Purdue Expert Defends Safety Of Japan Nuclear Reactors
Radiation Leaks Out After Explosions
Last Updated: 798 days ago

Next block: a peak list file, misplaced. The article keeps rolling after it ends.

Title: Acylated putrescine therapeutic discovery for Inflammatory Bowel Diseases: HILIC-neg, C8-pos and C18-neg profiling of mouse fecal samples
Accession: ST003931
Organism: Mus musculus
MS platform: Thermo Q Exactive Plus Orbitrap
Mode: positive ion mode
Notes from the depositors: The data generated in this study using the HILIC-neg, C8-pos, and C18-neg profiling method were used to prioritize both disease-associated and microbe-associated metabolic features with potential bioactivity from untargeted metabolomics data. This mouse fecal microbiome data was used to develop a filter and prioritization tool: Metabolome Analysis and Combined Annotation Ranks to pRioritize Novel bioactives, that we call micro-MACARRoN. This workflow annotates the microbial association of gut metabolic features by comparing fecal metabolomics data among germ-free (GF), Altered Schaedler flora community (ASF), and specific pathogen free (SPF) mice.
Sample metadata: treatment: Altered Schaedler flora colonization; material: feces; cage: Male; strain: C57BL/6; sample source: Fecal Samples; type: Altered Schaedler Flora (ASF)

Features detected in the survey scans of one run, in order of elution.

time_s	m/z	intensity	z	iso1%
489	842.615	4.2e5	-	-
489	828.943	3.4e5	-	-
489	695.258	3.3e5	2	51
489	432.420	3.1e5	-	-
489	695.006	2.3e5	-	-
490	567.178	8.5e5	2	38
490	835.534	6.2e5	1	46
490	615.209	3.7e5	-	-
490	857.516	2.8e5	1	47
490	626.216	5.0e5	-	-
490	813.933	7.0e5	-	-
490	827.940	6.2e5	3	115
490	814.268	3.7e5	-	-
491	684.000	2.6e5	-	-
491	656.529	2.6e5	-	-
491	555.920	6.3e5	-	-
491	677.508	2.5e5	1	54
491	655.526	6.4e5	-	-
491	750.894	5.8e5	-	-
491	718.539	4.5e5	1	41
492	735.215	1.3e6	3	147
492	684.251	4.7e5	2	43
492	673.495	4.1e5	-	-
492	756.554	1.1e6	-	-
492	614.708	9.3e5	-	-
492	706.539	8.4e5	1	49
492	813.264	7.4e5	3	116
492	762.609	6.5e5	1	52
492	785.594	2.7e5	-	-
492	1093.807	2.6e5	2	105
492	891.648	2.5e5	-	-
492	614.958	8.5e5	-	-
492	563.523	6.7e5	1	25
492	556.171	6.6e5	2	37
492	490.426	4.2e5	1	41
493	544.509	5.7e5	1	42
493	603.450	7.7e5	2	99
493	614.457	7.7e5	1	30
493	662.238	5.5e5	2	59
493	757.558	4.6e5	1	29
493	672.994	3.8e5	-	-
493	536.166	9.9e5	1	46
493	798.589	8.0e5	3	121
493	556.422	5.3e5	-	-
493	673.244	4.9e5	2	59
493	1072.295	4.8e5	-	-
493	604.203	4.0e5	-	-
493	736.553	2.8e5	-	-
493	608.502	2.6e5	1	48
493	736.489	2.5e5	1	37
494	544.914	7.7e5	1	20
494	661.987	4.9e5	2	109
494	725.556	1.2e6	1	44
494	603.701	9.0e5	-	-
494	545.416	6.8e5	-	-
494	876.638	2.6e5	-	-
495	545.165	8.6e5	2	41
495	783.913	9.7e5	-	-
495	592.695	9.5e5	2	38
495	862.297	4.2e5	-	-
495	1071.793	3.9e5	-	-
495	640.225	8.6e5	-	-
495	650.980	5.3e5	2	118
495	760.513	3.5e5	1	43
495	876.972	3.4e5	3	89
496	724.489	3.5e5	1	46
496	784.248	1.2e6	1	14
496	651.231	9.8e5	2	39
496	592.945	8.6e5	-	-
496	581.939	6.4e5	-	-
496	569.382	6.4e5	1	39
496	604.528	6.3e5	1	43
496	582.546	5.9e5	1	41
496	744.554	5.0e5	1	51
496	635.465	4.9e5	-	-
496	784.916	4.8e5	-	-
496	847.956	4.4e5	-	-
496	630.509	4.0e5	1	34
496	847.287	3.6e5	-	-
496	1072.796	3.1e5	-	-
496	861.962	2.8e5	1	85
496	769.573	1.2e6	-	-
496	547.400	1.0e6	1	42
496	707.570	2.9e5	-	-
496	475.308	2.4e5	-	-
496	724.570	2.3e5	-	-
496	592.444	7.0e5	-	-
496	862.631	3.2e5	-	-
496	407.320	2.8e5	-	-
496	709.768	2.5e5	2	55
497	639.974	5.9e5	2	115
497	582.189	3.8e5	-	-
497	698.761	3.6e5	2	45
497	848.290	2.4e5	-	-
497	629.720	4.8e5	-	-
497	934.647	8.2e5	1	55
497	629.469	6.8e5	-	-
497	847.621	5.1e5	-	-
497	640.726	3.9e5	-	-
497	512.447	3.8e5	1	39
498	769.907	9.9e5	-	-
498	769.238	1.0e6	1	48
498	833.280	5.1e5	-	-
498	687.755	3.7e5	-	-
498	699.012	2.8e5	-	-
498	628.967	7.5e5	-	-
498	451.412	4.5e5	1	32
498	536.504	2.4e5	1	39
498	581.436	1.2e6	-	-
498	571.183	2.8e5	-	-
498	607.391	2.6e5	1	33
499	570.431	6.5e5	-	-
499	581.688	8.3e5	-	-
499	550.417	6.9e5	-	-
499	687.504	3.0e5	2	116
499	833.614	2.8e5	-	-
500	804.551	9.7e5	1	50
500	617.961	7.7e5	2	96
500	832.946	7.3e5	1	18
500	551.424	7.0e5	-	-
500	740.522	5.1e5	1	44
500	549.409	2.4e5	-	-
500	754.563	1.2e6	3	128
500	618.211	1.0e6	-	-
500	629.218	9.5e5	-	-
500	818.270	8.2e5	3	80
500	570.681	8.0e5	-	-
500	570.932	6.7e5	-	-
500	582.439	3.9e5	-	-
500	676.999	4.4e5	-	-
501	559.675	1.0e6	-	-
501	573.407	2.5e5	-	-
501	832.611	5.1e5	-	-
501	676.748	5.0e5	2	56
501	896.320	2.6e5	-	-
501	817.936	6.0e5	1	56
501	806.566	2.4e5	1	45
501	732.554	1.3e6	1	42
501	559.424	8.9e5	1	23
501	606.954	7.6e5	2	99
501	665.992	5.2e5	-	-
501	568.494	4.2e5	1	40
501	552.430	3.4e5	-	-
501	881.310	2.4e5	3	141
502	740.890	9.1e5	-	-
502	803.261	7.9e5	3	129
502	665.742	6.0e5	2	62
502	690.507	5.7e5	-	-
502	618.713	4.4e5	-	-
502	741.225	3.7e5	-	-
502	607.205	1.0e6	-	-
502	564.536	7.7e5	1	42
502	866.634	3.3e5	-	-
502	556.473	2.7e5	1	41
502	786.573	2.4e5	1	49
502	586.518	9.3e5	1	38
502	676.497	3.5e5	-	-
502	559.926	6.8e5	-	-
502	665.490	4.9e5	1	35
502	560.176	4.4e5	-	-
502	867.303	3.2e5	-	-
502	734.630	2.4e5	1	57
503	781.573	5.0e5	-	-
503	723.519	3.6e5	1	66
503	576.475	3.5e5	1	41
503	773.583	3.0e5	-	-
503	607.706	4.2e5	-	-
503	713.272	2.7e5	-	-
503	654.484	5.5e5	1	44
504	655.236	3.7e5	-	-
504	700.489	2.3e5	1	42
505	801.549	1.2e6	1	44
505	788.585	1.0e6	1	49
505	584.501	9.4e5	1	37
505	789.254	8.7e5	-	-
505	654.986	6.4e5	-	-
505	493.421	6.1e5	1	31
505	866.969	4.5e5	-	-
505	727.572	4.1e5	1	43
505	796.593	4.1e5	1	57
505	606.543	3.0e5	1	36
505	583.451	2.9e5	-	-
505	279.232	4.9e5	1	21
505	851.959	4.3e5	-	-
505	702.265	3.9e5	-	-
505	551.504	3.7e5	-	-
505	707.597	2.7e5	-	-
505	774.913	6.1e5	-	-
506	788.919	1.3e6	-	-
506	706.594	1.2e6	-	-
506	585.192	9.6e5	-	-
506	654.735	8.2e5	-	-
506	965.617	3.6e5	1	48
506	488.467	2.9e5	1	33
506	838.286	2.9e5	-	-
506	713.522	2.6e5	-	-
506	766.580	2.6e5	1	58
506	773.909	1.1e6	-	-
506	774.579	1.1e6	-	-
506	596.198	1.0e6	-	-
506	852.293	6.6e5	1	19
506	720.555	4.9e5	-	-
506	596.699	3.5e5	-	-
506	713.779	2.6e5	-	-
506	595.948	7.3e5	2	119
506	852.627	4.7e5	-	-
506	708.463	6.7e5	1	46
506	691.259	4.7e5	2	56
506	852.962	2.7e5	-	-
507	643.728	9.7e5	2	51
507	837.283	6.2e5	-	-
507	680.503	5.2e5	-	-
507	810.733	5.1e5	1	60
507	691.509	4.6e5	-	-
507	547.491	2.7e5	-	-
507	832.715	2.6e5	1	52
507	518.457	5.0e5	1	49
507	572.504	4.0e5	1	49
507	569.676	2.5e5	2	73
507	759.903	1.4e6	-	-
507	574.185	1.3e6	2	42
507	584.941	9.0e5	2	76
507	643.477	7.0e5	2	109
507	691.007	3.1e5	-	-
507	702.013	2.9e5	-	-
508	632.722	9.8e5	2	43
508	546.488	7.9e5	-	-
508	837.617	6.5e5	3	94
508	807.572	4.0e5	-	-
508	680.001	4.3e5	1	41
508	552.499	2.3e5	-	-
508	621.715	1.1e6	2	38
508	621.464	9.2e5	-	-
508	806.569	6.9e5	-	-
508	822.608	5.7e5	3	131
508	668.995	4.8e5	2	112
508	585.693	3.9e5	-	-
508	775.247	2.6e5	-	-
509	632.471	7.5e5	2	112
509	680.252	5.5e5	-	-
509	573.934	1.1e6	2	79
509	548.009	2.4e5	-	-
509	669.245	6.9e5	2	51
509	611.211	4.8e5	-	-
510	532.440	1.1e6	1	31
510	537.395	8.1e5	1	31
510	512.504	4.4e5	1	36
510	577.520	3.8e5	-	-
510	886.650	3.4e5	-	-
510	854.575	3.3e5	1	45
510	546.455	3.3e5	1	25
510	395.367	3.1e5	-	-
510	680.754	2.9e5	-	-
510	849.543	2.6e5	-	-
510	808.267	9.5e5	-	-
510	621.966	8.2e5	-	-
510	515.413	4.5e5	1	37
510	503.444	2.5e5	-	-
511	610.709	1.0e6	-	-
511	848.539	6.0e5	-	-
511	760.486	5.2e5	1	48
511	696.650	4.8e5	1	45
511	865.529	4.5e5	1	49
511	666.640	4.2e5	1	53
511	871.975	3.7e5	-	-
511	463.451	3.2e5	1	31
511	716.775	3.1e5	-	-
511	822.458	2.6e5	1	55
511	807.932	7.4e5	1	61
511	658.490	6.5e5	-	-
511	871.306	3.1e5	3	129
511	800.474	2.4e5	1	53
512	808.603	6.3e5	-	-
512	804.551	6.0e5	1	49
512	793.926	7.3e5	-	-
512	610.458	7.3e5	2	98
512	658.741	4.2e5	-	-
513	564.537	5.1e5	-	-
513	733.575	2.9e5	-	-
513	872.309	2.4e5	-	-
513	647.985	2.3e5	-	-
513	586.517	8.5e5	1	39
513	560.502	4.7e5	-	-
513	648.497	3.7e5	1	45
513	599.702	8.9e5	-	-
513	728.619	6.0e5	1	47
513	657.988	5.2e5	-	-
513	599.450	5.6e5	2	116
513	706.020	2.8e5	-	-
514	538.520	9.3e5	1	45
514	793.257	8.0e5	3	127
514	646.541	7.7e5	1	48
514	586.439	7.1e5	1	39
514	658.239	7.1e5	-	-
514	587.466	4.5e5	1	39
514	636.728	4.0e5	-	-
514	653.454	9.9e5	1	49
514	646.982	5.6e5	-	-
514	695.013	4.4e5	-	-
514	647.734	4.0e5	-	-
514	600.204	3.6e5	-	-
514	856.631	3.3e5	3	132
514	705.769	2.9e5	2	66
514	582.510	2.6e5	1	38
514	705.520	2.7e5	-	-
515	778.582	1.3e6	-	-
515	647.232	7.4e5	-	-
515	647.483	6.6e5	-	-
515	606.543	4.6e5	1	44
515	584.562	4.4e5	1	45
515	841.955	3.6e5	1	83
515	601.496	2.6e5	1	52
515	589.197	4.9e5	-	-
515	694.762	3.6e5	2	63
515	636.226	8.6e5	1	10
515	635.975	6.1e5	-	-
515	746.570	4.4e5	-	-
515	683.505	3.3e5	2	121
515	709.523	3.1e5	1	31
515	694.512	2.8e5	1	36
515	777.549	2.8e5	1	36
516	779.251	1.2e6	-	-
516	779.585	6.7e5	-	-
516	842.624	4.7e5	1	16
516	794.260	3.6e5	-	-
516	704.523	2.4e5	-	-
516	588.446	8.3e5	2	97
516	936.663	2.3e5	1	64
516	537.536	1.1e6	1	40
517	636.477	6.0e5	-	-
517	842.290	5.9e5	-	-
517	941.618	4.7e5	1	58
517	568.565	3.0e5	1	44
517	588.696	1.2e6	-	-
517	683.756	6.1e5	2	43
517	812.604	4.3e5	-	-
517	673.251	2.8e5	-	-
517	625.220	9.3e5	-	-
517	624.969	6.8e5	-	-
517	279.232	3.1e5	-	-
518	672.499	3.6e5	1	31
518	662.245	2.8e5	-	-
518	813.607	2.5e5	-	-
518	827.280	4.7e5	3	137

The head of Purdue University's radiation laboratories is defending the safety of Japan's nuclear reactors despite concerns after last week's earthquake and tsunami.Jere Jenkins oversees Indiana's only working nuclear reactor at Purdue which, although much smaller, works just like the power plants at risk in Japan, he told 6News' Myrt Price.The country's nuclear plants shut down after the earthquakes and the subsequent tsunami took out the backup diesel generators. Without any power, there was no water being brought in to cool the reactors, causing them to overheat."They had to pump seawater into their reactors. Seawater will work just as good. You know, water is water," Jenkins said, although he noted the corrosive saltwater will eventually ruin the reactors.Jenkins stressed that even if the plants did have a meltdown, there are several safety features in place, including the containment building equipped with 40 to 80 inches of reinforced concrete and a pressure vessel, which actually houses the reactors."Those are there to protect the public and the environment from the radioactivity that's within the reactor," he said.Explosions at Japan's plants, including one Monday, caused a breach in the pressure vessel and the containment building, allowing radiation to leak out."It's not lethal and it's something that can be managed, and as that rate continues to drop, they will be able to get in there and continue to clean up from this," Jenkins said.Despite the problems, Jenkins said he is convinced nuclear energy is still safe."Out of the 140 and something reactors that have operated in the U.S., no one has been killed or injured during the operation of the plants," he said.Jenkins stressed that the United States has backup systems for its generators. He also noted that the Chernobyl nuclear disaster involved a different type of reactor than is used here and in Japan.